Drivers sue Tesla over false Autopilot and FSD software ads

Another day, another lawsuit against Tesla and its advanced driver assistance systems.

A lawsuit was filed Wednesday in court for the Northern District of California alleging that Tesla’s ADAS systems cause vehicles to run red lights, miss turns and veer into traffic, while costing thousands of dollars. dollars to Tesla owners.

Tesla vehicles come standard with an ADAS known as Autopilot. However, owners were able to upgrade the system to versions with more features, at a cost. Tesla also sells Enhanced Autopilot and so-called Full Self-Driving software. FSD continues to rise in price and is now $15,000.

Briggs Matsko, the plaintiff named in the lawsuit, said he paid $5,000 for his 2018 Tesla Model X to get the upgraded Autopilot.

The complaint alleges that Tesla and its CEO, Elon Musk, have misleadingly advertised its ADAS technology as either fully functional or on the verge of being “resolved” since 2016, despite knowing full well that the capabilities of Autopilot and FSDs don’t live up to the hype. .

“Although these promises have been proven to be false time and time again, Tesla and Musk have continued to make them to gain media attention, to mislead consumers into believing it has unrivaled advanced technology. and to establish itself as a leading player in the rapidly growing electric vehicle market,” the lawsuit reads.

This lawsuit follows a series of other complaints and allegations, including increased attention and demands from state and federal agencies.

The California Department of Motor Vehicles also accused Tesla in July of having making false advertisements for its Autopilot and FSD systems. Last month, the National Highway Traffic and Safety Administration (NHTSA) asked the electric vehicle maker for more information about its cabin camera as part of an ongoing investigation into 830,000 Teslas that include Autopilot. NHTSA is investigating 16 crashes in which Tesla owners potentially engaged ADAS and then crashed into stationary emergency vehicles.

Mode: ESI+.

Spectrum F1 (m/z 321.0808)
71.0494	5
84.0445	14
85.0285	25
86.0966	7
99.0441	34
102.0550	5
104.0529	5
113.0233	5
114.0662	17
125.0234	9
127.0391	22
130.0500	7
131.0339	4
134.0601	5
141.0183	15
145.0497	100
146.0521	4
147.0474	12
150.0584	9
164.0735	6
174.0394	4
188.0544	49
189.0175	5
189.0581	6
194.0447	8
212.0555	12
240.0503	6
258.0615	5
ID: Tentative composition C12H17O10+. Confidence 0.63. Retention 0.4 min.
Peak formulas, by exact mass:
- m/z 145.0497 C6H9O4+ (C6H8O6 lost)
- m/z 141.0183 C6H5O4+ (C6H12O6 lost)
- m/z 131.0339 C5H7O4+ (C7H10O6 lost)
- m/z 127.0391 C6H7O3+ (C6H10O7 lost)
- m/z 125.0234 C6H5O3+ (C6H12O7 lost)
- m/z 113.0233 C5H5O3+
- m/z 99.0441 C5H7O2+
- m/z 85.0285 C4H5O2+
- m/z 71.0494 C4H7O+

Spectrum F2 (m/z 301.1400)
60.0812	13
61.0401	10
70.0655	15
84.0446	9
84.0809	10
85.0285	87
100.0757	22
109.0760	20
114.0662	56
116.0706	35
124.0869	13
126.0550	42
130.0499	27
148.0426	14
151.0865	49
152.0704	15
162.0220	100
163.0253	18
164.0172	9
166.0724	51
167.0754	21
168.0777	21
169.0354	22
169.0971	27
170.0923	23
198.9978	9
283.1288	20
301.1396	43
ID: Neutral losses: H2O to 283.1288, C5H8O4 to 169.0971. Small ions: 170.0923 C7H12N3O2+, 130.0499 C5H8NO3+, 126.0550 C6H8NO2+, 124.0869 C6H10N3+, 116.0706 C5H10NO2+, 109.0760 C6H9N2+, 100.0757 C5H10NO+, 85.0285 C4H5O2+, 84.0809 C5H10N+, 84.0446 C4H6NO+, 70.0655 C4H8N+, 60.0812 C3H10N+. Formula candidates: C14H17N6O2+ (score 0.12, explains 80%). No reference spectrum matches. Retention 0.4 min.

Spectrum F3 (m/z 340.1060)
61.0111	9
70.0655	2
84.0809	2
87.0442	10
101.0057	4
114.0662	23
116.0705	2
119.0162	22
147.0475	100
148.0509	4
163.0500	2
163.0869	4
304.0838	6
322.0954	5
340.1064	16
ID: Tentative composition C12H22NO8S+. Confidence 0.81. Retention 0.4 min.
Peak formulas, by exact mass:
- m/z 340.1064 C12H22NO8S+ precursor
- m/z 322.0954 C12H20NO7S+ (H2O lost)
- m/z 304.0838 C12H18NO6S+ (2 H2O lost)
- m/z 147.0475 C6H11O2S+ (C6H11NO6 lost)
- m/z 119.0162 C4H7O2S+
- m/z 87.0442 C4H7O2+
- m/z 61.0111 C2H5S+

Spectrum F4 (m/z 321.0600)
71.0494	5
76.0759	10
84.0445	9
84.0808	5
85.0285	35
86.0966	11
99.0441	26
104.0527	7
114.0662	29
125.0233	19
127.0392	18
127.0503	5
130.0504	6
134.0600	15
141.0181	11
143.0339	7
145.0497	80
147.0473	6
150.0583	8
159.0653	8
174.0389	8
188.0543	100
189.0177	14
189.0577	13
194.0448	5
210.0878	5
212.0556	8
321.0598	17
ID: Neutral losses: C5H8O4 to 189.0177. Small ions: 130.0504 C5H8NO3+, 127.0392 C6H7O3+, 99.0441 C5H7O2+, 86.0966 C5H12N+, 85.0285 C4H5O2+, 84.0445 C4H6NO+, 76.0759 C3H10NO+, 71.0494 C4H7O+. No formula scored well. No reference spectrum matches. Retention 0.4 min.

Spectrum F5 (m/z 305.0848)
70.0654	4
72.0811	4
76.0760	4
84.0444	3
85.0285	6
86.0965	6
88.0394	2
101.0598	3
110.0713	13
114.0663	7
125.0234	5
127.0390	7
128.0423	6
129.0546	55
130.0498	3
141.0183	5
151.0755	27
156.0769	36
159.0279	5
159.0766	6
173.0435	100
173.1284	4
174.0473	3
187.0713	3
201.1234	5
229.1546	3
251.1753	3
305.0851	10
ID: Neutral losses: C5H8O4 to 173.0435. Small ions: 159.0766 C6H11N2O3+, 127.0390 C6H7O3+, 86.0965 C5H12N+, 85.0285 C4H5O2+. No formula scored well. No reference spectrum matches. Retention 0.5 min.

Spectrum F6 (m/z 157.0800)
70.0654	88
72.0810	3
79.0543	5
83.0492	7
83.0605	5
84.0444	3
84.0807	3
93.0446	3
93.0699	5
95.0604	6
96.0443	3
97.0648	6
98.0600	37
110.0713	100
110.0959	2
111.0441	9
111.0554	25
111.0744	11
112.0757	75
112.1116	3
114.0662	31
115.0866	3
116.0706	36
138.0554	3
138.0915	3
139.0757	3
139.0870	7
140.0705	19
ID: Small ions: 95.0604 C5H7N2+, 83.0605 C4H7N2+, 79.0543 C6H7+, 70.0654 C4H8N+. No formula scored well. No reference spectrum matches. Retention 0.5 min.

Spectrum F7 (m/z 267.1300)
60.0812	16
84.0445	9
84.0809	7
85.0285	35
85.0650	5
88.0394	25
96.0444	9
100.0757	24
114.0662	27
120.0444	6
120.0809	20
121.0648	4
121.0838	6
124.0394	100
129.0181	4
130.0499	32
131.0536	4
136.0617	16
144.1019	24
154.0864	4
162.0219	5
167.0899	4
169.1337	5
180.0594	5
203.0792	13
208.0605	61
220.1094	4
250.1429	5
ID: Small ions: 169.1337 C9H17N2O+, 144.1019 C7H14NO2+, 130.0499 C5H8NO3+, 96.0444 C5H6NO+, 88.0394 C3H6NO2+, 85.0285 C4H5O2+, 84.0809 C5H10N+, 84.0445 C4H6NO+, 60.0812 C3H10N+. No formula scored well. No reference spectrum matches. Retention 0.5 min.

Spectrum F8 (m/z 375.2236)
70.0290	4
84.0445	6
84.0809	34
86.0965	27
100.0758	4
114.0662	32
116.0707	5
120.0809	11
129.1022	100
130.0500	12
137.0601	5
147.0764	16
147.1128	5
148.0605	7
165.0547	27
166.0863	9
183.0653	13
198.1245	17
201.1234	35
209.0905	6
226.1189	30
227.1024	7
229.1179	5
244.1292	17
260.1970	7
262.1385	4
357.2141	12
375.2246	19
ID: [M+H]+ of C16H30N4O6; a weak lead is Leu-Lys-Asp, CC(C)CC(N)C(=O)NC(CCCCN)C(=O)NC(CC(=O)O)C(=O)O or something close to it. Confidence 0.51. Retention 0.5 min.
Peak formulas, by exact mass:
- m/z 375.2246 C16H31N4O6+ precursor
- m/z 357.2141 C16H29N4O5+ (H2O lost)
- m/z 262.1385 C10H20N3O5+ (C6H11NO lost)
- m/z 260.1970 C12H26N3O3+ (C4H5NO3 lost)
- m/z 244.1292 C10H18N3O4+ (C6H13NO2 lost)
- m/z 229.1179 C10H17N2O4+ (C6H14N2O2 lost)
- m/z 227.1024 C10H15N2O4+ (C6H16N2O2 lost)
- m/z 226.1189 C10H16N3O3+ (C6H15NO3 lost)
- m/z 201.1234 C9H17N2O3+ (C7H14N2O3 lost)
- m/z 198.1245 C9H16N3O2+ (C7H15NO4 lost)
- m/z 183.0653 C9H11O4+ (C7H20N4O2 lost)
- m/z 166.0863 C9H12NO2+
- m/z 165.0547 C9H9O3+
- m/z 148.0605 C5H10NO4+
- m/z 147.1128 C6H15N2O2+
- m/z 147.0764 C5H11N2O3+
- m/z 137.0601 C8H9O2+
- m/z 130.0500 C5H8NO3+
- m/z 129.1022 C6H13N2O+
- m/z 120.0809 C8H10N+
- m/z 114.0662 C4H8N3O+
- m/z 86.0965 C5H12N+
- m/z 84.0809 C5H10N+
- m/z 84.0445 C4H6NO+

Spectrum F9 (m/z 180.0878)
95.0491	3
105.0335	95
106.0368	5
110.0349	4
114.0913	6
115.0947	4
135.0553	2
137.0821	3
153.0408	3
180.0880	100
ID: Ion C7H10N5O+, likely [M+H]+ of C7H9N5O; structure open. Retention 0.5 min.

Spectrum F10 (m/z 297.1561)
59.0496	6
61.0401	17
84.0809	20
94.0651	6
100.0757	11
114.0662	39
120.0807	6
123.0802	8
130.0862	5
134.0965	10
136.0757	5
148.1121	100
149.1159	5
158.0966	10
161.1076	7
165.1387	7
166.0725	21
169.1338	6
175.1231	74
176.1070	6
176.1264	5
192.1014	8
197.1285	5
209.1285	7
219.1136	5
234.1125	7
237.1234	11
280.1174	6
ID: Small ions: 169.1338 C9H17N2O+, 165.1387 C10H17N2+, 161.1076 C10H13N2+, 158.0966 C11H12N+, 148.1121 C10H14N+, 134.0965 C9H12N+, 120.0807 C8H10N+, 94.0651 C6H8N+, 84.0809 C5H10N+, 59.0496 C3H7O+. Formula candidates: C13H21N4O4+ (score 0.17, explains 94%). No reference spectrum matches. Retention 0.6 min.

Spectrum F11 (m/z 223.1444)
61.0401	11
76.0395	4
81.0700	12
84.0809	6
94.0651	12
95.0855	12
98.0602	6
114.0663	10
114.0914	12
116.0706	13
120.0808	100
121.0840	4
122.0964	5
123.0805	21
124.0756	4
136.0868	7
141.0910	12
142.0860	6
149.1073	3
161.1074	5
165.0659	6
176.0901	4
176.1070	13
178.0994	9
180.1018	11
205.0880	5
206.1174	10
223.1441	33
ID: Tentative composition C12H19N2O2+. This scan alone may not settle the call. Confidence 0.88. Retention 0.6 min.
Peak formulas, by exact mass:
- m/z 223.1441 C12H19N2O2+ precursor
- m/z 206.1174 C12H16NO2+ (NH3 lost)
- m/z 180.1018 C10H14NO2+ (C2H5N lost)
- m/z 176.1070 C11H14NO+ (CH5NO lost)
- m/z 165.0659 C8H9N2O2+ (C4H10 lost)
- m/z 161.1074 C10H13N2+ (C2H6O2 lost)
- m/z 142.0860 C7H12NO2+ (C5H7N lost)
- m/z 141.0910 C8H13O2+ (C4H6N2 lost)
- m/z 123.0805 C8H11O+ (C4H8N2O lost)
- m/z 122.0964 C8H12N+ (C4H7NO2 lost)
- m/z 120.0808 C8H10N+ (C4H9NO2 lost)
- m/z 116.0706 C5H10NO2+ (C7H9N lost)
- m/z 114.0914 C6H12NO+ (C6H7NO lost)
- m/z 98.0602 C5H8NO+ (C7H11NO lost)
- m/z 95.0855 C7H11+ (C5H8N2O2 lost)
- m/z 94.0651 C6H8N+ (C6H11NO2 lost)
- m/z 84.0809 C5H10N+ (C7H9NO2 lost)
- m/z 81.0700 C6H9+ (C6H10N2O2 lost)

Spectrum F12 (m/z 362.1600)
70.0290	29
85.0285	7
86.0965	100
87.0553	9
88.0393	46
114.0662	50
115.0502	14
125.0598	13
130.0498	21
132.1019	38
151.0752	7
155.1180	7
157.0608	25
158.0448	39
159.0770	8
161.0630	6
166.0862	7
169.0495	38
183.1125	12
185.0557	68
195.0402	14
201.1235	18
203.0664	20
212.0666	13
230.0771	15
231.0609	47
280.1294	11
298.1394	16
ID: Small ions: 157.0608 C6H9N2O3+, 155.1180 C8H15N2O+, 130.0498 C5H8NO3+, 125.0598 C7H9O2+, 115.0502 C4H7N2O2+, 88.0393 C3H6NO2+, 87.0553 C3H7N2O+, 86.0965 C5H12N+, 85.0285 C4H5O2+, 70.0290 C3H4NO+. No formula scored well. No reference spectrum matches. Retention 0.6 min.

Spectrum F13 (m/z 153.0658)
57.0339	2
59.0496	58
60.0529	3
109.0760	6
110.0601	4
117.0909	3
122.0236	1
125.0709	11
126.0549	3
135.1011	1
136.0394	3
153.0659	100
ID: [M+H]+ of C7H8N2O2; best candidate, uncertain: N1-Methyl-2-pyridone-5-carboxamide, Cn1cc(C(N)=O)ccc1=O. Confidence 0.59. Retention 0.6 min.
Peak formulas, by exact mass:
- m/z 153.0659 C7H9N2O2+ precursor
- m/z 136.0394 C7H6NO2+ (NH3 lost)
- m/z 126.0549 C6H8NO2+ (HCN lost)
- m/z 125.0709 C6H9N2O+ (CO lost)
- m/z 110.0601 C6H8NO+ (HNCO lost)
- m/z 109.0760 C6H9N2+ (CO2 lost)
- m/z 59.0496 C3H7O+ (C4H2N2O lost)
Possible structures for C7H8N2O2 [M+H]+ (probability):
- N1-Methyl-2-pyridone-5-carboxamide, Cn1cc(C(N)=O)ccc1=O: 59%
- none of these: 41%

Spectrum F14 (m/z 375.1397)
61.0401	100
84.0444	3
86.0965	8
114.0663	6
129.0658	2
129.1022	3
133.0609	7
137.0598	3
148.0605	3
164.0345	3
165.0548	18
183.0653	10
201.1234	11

In late August, a Tesla Model 3 owner filed a lawsuit against the automaker alleging that a defect in The autopilot caused involuntary braking. And a court in Palm Beach County, Florida, recently set a date in February for a jury to hear evidence over who was at fault in a 2019 crash involving Autopilot that killed a father of three.

As with the Matsko class action lawsuit, the main issue at stake in Tesla’s lineup of lawsuits isn’t even necessarily the capabilities of the technology — it’s the promises Tesla and Musk made to loyal fanatics and the brand of the systems that rock the drivers. in a false sense of security and carelessness.

Tesla’s Autopilot is advertised with features like traffic-aware cruise control and lane assist. Improved Autopilot includes Navigate, which actively guides a car from the on-ramp to the off-ramp of a freeway, automatic lane changes, and Smart Summon, which is meant to navigate complex environments and parking spaces to bring a driver’s car there. A beta version of FSD, which is active in around 100,000 vehicles and is now available on city streets, claims to do all of the above and more, including identifying stop signs and traffic lights and automatically slowing a car to a stop on approach.

While Tesla’s website says drivers should stay alert and maintain control of the vehicle, Matsko and others, like California’s DMV, say these warnings contradict Tesla and Musk’s source of bravado about the Autopilot and FSD autonomous capabilities.

“Tesla has yet to produce anything that comes close to a fully self-driving car,” the complaint reads. “Instead, Tesla is offering ‘updates’ to its experimental FSD Beta software to a small minority of Tesla owners, who effectively act like untrained test engineers testing experimental software on public roads.”

Matsko is seeking an injunction that would prohibit Tesla from continuing its “deceptive and deceptive marketing of ADAS technology”, the return of the money that the plaintiff and class members paid for the technology that “Tesla promised but never delivered” , and damages, including punitive damages to punish the automaker for its deceptive practices aimed at establishing itself as a dominant player in the electric vehicle market.

The plaintiff is proposing a nationwide class action, with a California-only class action alternative, which the court will decide, according to one of the attorneys representing the plaintiff. That decision usually takes at least six months after a complaint is filed and often more than a year, he said, noting that “many other drivers” have contacted the company to participate in the lawsuit.

Tesla, which has disbanded its press office, could not be reached for comment.

This article has been updated with information from plaintiff’s attorneys.